Game Development Reference
In-Depth Information
The student model enables the ITS to under-
stand the information and requirements of each
student (Sucar & Noguez, 2008). In addition to
allowing knowledge of the cognitive state of the
learner, the student model can also identify the
learner's emotional (Conati & Maclaren, 2009) or
motivational (Rebolledo-Mendez, Du Boulay, &
Luckin, 2006) states. Emotion influences learning
and performance and is deeply intertwined with
cognitive and motivational constructs (Pekrun et
al., 2007). Affective gaming arises from the union
of the Affective Computing field (Picard et al.,
2004) with the Digital Games field and focuses
on influencing and identifying the player's emo-
tional state (Sykes, 2006). Emotions can be used
by computers for evaluating the user's experience,
understanding when the emotion is relevant to
the learning experience and when it can be safely
ignored, predicting the learner's behavior and
controlling the game. Making machines capable
of recognizing and expressing emotion promises
to enhance the user's experience, e.g. improved
learning, engagement, motivation and training.
is to acquire large quantities of data that will be
classified through AI mechanisms, e.g. Artificial
Neural Networks (ANNs). In addition, the effects
are modeled through the observations of peers, i.e.
lecturers and students, and trained judges. Hard-
ware may be perceived as intrusive and may be
prone to failure. Also this approach is not suitable
for online learning, since students usually have
to travel to special laboratories for interacting
with these systems (Burlenson & Picard, 2007).
Ekman and Friesen (1978) signaled that there is
universality in facial expressions to convey an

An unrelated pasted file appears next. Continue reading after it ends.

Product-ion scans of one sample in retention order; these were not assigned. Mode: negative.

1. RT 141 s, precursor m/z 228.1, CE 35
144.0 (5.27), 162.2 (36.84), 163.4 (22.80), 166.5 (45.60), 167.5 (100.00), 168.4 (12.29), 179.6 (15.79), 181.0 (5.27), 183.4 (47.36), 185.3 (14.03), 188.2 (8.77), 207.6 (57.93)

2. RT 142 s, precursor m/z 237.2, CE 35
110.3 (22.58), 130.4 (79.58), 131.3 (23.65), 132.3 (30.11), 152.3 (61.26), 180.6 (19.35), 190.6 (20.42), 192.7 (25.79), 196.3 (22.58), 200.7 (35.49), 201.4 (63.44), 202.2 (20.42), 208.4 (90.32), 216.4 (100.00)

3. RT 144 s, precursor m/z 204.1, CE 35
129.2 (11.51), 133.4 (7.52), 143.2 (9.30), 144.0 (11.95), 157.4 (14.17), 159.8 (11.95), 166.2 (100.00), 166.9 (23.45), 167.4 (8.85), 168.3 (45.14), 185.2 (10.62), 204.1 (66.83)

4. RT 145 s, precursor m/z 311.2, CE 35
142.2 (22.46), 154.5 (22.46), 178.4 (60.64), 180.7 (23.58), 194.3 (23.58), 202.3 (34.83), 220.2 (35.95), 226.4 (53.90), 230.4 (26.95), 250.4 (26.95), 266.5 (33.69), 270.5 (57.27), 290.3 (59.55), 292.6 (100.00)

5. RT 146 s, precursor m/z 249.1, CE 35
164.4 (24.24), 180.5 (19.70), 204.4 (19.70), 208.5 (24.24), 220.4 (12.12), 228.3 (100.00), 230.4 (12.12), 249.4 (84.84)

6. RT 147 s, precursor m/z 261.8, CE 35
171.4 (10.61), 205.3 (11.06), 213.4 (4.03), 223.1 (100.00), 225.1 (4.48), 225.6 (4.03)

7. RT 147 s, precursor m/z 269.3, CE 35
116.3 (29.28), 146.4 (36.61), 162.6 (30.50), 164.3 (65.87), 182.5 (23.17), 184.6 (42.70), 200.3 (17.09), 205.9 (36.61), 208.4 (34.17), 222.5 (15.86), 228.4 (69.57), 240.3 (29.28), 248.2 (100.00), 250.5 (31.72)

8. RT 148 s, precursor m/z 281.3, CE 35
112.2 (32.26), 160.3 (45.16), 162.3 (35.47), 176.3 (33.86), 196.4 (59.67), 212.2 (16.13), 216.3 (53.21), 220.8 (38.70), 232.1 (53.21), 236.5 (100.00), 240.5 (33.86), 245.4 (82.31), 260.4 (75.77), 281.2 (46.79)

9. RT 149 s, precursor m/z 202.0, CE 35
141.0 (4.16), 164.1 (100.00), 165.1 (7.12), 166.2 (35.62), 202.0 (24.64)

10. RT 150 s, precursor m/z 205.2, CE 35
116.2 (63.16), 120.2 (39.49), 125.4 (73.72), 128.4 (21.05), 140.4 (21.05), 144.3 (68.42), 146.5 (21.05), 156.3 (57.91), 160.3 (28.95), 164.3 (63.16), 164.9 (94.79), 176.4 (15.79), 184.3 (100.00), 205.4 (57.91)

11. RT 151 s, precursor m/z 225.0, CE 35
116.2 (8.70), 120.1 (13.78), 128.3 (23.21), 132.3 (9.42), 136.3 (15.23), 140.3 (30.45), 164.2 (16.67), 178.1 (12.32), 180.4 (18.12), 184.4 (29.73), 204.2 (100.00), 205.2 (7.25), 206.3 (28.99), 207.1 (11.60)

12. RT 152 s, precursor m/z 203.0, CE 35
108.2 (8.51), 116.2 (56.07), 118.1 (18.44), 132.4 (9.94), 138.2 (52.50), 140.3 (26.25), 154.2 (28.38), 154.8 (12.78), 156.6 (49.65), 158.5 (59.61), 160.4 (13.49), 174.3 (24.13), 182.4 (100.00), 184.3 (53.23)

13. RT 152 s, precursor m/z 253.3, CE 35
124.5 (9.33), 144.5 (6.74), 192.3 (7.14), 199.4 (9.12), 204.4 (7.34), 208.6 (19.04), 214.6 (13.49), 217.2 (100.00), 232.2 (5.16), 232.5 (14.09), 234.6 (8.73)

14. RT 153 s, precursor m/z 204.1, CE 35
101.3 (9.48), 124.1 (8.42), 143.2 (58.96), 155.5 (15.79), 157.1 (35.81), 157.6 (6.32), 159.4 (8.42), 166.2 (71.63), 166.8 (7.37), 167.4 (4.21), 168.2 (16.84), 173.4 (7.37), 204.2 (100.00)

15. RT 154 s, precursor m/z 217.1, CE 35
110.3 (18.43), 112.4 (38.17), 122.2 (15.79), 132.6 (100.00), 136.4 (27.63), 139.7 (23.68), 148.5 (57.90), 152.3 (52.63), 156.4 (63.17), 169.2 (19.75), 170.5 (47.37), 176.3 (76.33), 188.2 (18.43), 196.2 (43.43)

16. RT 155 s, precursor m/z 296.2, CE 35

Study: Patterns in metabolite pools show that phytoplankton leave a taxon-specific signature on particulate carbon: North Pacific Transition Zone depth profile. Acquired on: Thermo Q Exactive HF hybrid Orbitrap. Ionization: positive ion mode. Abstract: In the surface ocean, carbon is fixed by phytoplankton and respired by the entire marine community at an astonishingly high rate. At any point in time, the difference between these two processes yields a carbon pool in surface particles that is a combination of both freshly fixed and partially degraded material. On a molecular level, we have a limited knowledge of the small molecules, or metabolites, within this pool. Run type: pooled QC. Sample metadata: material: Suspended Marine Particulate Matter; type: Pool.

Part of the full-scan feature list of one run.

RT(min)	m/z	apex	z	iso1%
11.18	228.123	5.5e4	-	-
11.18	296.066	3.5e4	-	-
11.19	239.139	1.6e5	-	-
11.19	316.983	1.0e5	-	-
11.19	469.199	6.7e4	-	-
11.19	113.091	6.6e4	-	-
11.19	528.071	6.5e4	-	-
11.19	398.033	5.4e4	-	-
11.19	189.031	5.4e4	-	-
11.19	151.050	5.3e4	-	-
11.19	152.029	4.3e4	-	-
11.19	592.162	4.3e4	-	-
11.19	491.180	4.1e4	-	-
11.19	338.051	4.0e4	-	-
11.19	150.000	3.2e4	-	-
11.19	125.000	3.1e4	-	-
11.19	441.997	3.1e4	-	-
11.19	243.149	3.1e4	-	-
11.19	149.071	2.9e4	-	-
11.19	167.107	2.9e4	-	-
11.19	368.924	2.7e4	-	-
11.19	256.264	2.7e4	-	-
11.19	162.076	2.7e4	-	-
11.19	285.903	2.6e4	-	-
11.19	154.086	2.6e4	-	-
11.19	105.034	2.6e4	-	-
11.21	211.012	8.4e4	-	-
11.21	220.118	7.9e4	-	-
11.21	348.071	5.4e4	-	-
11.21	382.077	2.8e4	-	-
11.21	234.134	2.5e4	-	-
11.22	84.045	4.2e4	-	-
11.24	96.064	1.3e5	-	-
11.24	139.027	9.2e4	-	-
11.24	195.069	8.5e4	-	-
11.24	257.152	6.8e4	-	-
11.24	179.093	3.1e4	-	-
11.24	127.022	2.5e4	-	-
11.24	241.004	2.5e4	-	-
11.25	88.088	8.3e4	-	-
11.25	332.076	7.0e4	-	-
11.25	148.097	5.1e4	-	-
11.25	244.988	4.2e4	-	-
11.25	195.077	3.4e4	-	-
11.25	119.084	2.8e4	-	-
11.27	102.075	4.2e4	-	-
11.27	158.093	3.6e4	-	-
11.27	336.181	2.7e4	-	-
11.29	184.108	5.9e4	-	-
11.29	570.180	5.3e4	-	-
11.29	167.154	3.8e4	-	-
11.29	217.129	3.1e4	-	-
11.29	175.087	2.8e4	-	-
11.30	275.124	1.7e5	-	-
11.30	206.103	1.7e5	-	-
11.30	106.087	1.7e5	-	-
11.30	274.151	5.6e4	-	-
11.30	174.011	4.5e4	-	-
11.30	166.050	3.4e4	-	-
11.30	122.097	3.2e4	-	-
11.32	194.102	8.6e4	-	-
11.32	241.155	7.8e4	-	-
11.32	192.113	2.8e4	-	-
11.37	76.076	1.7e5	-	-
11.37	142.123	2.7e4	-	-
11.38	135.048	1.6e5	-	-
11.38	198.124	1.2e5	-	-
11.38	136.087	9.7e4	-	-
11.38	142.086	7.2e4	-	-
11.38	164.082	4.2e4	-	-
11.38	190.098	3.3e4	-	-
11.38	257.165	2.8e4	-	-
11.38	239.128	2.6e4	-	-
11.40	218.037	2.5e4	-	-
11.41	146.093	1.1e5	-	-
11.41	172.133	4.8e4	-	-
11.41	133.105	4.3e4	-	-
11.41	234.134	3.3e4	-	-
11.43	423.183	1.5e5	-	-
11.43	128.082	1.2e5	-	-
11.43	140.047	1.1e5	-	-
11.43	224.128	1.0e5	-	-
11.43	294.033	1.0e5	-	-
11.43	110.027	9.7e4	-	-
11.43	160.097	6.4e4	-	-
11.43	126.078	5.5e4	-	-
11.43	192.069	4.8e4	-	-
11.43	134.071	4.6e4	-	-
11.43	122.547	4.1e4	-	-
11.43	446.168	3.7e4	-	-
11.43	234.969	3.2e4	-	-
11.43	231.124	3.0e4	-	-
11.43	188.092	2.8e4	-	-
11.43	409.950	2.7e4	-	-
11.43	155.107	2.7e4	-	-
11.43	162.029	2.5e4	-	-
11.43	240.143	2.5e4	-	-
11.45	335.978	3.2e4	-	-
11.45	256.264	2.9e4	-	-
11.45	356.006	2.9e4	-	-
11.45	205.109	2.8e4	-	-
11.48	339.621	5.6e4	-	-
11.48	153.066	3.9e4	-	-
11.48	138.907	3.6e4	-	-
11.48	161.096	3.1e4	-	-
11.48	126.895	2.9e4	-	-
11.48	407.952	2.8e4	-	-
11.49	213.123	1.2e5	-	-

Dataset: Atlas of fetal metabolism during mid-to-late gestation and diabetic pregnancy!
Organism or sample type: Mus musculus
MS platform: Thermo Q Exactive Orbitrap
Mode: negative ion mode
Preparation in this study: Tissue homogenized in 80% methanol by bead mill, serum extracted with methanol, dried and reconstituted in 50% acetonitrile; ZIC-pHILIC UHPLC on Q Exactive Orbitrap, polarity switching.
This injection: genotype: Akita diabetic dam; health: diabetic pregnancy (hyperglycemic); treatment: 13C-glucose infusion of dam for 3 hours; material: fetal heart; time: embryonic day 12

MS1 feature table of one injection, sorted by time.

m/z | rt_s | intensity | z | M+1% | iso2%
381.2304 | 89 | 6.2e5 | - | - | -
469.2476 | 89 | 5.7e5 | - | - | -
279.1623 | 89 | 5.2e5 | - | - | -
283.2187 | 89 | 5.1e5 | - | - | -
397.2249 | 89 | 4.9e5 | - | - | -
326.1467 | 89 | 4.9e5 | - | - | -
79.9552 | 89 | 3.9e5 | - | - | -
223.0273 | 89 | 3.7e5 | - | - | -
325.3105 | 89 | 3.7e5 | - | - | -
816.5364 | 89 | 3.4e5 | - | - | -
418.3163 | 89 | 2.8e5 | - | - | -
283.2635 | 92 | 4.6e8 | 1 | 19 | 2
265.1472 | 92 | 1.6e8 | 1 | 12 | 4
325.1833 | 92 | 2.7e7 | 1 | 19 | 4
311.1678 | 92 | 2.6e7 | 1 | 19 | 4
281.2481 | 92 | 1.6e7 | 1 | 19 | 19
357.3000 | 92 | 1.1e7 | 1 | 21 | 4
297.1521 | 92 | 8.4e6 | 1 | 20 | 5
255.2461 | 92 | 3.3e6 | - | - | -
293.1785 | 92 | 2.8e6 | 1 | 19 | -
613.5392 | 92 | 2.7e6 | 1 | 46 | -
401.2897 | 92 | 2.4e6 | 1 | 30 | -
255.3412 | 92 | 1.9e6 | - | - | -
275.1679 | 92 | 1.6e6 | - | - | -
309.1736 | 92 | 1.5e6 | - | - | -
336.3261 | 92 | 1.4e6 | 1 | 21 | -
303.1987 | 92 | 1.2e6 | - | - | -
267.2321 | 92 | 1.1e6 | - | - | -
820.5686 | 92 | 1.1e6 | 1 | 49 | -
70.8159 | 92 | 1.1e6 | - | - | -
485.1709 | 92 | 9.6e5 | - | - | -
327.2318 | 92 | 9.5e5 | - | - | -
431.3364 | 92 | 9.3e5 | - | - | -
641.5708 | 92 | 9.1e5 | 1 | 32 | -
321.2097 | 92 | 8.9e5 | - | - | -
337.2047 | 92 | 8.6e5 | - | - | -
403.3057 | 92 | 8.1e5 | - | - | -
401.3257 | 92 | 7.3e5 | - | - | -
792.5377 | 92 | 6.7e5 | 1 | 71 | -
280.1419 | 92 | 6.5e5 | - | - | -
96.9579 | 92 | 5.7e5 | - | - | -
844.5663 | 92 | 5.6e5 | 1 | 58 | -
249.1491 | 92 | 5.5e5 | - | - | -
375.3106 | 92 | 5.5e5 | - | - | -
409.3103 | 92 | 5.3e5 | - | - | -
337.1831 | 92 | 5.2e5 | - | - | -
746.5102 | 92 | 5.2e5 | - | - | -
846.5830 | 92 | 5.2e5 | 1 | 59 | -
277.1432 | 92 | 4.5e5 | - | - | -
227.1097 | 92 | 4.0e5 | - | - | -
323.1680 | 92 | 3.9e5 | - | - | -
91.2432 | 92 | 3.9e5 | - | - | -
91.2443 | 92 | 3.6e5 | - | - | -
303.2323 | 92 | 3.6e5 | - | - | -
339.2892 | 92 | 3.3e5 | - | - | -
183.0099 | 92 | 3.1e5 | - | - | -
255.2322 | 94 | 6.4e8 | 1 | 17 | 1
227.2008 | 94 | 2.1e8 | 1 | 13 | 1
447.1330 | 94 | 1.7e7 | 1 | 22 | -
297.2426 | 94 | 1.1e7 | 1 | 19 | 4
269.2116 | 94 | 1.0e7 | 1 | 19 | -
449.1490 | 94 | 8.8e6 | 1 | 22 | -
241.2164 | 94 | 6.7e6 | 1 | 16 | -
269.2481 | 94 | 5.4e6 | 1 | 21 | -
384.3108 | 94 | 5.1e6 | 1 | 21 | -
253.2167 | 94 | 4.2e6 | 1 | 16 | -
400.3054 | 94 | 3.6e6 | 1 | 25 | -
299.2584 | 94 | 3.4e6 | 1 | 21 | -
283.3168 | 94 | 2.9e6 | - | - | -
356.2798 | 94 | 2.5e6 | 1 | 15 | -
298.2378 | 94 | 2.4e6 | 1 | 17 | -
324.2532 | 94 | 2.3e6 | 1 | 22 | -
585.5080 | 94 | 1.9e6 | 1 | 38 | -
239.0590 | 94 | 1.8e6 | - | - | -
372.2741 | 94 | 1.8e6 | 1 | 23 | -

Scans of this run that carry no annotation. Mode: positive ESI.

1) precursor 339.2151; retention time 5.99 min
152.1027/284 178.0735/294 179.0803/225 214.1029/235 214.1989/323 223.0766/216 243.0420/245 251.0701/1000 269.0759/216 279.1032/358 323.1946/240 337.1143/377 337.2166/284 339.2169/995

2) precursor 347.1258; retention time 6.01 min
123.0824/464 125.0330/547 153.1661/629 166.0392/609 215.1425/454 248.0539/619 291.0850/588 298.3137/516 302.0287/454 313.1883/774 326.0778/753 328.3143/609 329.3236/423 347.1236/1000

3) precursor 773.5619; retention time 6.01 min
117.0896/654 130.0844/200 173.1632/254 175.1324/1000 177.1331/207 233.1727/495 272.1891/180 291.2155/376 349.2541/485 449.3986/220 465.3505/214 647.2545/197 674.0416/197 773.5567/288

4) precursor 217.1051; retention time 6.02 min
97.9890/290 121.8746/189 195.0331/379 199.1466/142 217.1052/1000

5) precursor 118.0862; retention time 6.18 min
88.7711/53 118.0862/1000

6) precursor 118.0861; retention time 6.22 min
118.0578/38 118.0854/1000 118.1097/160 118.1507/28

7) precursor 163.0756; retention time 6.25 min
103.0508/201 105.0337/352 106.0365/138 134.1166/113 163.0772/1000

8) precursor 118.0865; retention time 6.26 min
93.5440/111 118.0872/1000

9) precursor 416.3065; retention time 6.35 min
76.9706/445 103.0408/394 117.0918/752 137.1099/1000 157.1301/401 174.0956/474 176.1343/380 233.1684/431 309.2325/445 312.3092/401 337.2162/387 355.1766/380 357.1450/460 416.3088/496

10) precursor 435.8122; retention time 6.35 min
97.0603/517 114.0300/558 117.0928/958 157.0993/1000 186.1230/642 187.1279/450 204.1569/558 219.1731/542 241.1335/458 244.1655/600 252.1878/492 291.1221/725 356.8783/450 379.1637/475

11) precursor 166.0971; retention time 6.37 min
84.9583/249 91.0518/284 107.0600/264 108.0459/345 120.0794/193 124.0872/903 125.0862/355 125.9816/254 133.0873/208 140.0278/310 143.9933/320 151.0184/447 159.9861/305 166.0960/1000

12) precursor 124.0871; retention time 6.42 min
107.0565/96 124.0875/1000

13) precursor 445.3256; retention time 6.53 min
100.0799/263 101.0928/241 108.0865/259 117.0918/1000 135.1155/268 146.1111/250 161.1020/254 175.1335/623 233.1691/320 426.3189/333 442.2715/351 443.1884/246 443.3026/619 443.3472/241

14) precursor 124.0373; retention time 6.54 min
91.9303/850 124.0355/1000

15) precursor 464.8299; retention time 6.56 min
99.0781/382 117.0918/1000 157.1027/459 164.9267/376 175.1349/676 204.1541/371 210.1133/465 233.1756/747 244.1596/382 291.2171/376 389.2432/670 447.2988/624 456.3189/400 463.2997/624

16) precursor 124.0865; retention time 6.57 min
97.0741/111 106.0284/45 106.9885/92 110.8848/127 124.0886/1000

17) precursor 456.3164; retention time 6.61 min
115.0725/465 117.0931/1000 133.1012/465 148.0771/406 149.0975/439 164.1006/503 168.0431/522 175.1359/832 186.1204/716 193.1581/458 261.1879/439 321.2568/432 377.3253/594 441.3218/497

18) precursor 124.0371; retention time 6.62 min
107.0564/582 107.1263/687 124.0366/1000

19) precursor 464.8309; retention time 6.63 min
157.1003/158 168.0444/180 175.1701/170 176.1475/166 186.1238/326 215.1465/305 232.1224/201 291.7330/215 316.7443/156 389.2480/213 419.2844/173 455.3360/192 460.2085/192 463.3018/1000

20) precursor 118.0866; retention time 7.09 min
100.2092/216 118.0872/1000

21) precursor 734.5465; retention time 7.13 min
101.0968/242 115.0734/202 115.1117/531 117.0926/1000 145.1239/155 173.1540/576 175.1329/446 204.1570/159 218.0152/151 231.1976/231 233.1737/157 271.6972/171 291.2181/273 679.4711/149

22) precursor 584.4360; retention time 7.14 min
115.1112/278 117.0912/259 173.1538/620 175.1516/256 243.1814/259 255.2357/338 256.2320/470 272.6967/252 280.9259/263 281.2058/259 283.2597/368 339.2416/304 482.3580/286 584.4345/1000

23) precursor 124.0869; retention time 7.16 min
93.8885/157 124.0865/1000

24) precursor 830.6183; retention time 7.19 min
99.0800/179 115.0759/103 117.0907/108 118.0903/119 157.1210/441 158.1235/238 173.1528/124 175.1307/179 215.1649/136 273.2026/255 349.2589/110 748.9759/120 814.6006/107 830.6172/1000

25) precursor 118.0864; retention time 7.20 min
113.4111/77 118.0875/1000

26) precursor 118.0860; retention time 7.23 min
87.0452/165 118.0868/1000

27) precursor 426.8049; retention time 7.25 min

emotional message, and as a result, research has
been undertaken that maps facial expressions to
an affective state.
The Ortony, Clore and Collins (OCC) model
is a cognitive theory of emotion that has often
been applied to inferring emotion from its ori-
gin (Chalfoun, Chaffar, & Frasson, 2006). This
theory explains how emotion arises according to
the interplay of a user's goals with events and a
user's standards and attitudes (Ortony, Clore, &
Collins, 1990). Therefore, this approach reasons
about the potential cognitive antecedents of emo-
tions and infers their existence over time. The
challenges of this approach are, being aware of
the learners' standards and attitudes and assessing
the learner's goals. A hybrid approach predicts
whether the emotion will happen according to
the antecedents' existence. To know if the emo-
tion actually happened, the effects have to be
identified and compared with the prediction. This
hybrid approach inherits the challenges of both
approaches (Conati & Maclaren, 2009). Jaques &
Vicari (2007) attempted to infer emotion from its
origin using the learner's observable behavior. One
challenge of applying the OCC model to inferring
the learner's emotional state is to adapt the theory
to the learning context. Jaques & Vicari (2007)
built two student models describing two kinds
of students: one seeking to master the topics and
another focused purely on performance. Effort
was measured qualitatively and quantitatively
during the learner's interaction. The work of Del
Identifying the Learner's Emotional
and Motivational States
The approaches applied by ITSs to infer or rec-
ognize the learner's emotional state are:
1. Recognizing the physical effects of emotion
2. Predicting emotions from their origin
3. A hybrid approach using the previous two
approaches
4. Reasoning about the learner's observable
behavior
For recognizing the physical effects of emotion,
cameras, microphones and sensors are employed
to collect information from gestures, prosodic
features and body positions and signals respec-
tively (D'Mello, Craig, Witherspoon, McDaniel,
& Graesser, 2008). This information is mapped to
emotional states. The challenge of this approach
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